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The Napoleon of Crime: The Life and Times of Adam Worth, the Real Moriarty (1997)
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The Victorian era's most infamous thief, Adam Worth was the original Napoleon of crime. Worth learned early that the best way to succeed was to steal. And steal he did. Following a strict code of honor, Worth won the respect of Victorian society. He also aroused its fear by becoming a chilling phantom, mingling undetected with the upper classes, whose valuables he brazenly stole. His most celebrated heist: Gainsborough's grand portrait of the Duchess of Devonshire--ancestor of Diana, Princess of Wales--a painting Worth adored and often slept with for twenty years.With a brilliant gang that included "Piano" Charley, a jewel thief, train robber, and playboy, and "the Scratch" Becker, master forger, Worth secretly ran operations from New York to London, Paris, and South Africa--until betrayal and a Pinkerton man finally brought him down. In a decadent age, Worth was an icon. His biography is a grand tour into the gaslit underworld of the last century. . . and into the doomed genius of a criminal mastermind.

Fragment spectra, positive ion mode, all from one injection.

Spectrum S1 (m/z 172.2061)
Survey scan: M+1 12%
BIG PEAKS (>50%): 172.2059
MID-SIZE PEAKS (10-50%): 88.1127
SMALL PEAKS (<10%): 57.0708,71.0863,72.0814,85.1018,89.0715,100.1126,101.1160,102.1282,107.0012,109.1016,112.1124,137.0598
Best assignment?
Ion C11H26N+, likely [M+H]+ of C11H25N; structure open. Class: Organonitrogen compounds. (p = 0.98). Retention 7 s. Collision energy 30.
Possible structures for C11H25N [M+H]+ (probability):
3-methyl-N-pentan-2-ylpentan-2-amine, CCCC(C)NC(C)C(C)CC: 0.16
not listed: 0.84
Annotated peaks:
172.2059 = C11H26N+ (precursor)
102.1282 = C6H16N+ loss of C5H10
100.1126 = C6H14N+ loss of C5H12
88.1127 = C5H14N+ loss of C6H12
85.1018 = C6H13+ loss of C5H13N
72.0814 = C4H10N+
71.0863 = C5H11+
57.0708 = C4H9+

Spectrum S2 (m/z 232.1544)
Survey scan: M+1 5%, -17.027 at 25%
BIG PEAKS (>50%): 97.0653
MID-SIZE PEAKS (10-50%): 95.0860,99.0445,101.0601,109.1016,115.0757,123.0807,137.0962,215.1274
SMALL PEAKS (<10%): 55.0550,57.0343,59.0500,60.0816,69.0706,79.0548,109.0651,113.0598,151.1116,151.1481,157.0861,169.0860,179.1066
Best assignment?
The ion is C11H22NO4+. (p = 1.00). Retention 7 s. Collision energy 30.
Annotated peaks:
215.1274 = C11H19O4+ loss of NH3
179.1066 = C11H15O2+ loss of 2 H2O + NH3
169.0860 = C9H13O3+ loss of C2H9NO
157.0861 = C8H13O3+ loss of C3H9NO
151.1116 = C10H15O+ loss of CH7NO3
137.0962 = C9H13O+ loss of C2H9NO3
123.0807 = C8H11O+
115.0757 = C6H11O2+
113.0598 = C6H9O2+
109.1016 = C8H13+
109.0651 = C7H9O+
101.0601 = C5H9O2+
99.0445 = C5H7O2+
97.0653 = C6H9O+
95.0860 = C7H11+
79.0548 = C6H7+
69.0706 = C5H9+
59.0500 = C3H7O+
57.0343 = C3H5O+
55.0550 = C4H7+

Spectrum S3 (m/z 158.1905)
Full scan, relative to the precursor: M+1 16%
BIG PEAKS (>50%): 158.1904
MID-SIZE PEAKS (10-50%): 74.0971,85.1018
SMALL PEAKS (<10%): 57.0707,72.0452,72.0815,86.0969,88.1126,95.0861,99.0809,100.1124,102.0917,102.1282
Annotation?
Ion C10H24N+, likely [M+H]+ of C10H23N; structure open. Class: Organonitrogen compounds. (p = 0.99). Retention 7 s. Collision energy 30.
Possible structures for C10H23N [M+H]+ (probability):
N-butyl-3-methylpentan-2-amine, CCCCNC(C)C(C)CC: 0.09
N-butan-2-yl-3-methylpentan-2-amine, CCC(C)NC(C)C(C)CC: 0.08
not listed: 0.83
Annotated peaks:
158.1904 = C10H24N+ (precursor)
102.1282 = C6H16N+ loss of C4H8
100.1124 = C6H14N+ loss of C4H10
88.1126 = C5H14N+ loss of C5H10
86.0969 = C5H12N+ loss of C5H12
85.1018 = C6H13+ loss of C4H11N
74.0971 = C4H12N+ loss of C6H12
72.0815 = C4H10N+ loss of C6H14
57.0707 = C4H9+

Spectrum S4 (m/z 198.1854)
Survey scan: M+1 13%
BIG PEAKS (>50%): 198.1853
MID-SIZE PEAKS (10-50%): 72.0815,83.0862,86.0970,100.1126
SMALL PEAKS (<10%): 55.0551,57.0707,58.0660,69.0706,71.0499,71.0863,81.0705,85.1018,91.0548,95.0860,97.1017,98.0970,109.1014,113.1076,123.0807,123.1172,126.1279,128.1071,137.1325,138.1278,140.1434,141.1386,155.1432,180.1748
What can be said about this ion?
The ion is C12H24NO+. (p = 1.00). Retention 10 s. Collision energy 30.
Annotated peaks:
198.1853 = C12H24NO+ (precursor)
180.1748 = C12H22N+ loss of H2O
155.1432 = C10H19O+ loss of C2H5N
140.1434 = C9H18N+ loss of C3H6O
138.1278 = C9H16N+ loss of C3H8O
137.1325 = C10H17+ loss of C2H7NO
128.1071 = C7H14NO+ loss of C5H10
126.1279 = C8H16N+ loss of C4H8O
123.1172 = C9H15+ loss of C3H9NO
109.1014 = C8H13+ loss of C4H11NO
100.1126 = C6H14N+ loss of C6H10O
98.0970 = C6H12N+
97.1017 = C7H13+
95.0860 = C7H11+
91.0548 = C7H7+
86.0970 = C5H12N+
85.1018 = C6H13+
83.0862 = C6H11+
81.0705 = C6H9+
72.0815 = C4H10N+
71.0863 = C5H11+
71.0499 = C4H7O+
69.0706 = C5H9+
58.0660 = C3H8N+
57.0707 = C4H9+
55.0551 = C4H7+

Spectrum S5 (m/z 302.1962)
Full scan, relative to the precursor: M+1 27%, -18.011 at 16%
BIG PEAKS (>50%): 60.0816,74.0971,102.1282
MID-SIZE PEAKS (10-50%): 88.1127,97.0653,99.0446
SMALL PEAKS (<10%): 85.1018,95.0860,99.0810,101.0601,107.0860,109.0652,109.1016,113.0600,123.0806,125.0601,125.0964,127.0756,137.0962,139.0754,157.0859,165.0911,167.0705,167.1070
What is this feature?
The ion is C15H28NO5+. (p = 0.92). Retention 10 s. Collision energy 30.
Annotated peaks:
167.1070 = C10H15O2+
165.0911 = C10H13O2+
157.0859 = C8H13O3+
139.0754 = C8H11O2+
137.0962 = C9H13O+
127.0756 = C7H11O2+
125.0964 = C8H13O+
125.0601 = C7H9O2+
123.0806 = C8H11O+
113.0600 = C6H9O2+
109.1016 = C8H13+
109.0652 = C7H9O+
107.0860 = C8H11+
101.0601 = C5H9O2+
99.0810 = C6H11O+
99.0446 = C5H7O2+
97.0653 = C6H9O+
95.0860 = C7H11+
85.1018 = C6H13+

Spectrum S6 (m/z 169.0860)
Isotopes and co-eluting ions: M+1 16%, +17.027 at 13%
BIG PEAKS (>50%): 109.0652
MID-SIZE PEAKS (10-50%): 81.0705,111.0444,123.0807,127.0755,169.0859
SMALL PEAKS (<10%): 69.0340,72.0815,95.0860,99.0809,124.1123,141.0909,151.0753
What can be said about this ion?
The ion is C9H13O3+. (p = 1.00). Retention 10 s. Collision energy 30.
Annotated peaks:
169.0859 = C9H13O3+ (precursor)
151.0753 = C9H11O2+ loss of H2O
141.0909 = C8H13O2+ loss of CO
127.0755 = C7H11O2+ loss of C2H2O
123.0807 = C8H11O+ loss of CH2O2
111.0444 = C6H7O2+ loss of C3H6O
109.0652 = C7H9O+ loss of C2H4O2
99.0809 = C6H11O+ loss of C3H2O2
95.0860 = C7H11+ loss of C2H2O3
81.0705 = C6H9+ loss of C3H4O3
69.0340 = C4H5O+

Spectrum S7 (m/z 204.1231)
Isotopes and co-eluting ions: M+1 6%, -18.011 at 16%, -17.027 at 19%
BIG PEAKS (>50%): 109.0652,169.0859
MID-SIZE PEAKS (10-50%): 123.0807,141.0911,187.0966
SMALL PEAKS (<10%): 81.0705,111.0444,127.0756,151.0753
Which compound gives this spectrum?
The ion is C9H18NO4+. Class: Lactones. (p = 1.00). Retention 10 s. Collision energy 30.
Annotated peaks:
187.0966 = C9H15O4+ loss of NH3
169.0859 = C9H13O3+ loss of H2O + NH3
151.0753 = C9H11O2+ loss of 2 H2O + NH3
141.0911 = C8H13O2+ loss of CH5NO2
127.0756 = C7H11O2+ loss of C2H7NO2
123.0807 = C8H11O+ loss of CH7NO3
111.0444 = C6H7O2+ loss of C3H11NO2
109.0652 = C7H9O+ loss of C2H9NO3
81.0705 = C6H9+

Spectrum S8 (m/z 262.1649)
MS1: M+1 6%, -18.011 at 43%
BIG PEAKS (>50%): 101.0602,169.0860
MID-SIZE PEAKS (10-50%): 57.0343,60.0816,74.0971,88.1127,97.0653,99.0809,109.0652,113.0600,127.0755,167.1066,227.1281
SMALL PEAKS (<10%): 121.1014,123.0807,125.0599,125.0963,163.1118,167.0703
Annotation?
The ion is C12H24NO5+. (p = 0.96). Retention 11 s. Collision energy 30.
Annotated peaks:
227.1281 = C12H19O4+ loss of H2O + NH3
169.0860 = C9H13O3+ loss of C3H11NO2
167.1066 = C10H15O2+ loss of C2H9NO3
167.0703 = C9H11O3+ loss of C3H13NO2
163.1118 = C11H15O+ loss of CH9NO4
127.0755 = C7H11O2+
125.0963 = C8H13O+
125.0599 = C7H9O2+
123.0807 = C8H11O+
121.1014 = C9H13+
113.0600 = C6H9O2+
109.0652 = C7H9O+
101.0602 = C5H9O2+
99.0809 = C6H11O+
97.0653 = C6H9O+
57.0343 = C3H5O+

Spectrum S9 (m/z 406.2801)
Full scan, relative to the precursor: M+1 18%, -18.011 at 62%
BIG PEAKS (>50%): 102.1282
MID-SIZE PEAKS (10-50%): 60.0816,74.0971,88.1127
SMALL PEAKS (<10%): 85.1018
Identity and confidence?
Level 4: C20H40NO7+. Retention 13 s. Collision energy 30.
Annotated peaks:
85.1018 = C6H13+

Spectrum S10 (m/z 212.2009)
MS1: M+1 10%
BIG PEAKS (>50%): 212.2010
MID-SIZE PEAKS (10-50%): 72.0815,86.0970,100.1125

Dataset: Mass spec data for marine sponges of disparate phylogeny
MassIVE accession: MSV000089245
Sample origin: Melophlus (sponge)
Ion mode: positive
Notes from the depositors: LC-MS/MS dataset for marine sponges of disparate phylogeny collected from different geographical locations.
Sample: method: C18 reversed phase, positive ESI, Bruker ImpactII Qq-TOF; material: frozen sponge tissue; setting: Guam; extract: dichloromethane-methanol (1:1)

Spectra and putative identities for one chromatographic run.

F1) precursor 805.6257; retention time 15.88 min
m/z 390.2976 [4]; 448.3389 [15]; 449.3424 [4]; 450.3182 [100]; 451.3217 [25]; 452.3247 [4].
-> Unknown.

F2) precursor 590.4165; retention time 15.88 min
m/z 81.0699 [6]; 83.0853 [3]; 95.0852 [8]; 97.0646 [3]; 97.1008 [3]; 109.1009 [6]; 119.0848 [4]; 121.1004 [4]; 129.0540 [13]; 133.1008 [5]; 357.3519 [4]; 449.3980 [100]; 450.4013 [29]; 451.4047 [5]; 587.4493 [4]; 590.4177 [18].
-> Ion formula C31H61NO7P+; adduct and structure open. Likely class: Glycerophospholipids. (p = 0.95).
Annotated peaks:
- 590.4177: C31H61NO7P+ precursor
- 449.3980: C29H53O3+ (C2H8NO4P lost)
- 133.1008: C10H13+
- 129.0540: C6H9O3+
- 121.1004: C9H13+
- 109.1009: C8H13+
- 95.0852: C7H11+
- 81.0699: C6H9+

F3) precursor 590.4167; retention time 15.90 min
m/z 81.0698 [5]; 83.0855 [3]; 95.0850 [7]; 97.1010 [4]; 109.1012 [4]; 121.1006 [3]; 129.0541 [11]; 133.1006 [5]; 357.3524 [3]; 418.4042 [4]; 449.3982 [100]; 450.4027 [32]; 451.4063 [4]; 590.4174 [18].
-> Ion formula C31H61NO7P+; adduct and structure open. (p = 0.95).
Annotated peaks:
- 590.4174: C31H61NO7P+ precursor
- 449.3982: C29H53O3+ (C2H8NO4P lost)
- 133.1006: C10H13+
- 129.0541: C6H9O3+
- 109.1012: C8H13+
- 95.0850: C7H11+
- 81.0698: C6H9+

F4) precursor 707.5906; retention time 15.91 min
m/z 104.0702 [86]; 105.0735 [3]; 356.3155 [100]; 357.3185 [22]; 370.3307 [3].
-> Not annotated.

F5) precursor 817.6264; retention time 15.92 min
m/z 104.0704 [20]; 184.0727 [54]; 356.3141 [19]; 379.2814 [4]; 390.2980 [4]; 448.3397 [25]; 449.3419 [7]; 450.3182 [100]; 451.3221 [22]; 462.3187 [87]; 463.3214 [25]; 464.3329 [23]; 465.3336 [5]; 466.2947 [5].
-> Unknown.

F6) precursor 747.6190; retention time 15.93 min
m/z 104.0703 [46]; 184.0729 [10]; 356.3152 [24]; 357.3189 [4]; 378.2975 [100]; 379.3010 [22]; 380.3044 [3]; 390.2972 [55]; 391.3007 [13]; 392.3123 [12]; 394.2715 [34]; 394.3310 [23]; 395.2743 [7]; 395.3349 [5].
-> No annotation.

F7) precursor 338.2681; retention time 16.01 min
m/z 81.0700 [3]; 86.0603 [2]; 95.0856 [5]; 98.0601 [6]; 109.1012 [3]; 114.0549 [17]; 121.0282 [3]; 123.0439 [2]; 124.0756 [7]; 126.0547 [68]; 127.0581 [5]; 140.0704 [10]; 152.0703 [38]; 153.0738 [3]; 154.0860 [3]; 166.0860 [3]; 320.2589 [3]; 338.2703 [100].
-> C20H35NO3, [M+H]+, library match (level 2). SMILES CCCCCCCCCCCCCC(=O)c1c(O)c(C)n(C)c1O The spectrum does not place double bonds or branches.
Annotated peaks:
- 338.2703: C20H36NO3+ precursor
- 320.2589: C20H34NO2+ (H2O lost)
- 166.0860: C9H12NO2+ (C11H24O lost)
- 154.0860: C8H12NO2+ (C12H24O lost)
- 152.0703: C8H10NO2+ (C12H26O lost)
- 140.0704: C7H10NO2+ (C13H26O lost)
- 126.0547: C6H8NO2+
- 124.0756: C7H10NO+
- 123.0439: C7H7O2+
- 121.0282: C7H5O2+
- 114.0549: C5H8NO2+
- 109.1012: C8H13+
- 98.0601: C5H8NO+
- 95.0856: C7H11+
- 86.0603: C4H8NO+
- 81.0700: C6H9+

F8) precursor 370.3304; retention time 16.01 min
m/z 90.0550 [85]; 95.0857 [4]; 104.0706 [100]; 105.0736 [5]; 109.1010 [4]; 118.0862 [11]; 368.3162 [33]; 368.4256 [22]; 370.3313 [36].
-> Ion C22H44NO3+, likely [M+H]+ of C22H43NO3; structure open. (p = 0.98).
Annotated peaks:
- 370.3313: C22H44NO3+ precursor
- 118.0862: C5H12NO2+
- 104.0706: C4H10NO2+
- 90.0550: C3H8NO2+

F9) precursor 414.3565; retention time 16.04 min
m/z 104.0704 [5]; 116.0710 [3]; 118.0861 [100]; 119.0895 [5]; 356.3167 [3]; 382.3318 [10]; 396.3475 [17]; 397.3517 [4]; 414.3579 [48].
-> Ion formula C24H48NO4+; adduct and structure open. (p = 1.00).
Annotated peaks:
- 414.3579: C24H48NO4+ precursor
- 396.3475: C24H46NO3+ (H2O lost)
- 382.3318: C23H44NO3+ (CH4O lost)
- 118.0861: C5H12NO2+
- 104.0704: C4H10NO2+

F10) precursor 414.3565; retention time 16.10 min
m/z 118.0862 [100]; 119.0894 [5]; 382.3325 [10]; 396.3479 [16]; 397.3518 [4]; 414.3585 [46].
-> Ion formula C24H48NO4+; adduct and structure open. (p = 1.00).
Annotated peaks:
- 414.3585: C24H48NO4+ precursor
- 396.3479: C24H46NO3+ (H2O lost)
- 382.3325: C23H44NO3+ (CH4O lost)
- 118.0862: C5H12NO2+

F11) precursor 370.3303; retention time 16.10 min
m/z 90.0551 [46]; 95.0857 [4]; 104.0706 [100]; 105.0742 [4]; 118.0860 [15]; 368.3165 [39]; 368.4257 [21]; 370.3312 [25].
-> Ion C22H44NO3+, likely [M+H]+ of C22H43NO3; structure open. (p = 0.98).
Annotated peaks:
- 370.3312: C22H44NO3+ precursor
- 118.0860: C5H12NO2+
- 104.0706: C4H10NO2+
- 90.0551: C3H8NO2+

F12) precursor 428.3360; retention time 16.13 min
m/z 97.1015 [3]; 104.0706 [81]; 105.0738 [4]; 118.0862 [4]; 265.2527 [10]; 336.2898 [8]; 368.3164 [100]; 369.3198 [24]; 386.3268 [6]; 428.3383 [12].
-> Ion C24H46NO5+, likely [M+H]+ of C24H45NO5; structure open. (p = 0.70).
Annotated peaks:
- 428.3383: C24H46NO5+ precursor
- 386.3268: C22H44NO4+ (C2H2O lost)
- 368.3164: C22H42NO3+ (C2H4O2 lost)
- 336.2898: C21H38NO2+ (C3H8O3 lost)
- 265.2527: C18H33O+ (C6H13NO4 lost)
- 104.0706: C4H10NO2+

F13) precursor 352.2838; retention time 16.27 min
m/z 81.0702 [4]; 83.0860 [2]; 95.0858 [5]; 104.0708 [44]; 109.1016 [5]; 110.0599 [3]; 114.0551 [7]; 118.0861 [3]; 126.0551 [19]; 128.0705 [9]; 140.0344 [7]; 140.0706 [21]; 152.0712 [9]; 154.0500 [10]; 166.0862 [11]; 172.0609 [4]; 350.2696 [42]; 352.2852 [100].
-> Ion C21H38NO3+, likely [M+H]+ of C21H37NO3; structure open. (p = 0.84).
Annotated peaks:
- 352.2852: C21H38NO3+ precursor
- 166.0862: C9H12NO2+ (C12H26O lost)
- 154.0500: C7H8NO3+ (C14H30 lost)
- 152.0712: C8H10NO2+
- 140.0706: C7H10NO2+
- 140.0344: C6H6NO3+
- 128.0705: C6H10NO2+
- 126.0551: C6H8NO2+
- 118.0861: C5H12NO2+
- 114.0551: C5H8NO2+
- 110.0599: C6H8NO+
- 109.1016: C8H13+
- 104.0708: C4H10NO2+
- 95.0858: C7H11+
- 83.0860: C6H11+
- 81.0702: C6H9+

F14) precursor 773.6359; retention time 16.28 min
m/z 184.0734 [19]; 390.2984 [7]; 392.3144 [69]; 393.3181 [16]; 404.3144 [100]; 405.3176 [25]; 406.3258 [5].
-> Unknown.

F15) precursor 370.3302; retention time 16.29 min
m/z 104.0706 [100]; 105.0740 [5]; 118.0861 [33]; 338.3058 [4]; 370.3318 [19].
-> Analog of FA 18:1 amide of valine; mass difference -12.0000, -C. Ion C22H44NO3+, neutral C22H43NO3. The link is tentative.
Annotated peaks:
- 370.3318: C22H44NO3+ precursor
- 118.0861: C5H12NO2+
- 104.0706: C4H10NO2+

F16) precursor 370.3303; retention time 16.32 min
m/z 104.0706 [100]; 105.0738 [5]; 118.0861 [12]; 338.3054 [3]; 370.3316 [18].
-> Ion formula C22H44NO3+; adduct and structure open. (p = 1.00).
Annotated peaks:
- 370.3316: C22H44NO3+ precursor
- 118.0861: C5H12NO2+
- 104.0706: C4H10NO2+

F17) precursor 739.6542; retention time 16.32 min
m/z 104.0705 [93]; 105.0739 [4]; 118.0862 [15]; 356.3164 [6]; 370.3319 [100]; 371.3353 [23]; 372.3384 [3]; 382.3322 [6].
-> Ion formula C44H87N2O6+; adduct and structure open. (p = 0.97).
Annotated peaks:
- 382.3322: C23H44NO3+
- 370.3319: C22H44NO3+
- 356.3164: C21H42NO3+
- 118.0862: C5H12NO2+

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Melvil Decimal System (DDC)364.162092 — Social Sciences Social problems and services; associations Criminology Crimes and Offenses Crimes of property Theft
LCC (Classificació de la Biblioteca del Congrés dels EUA)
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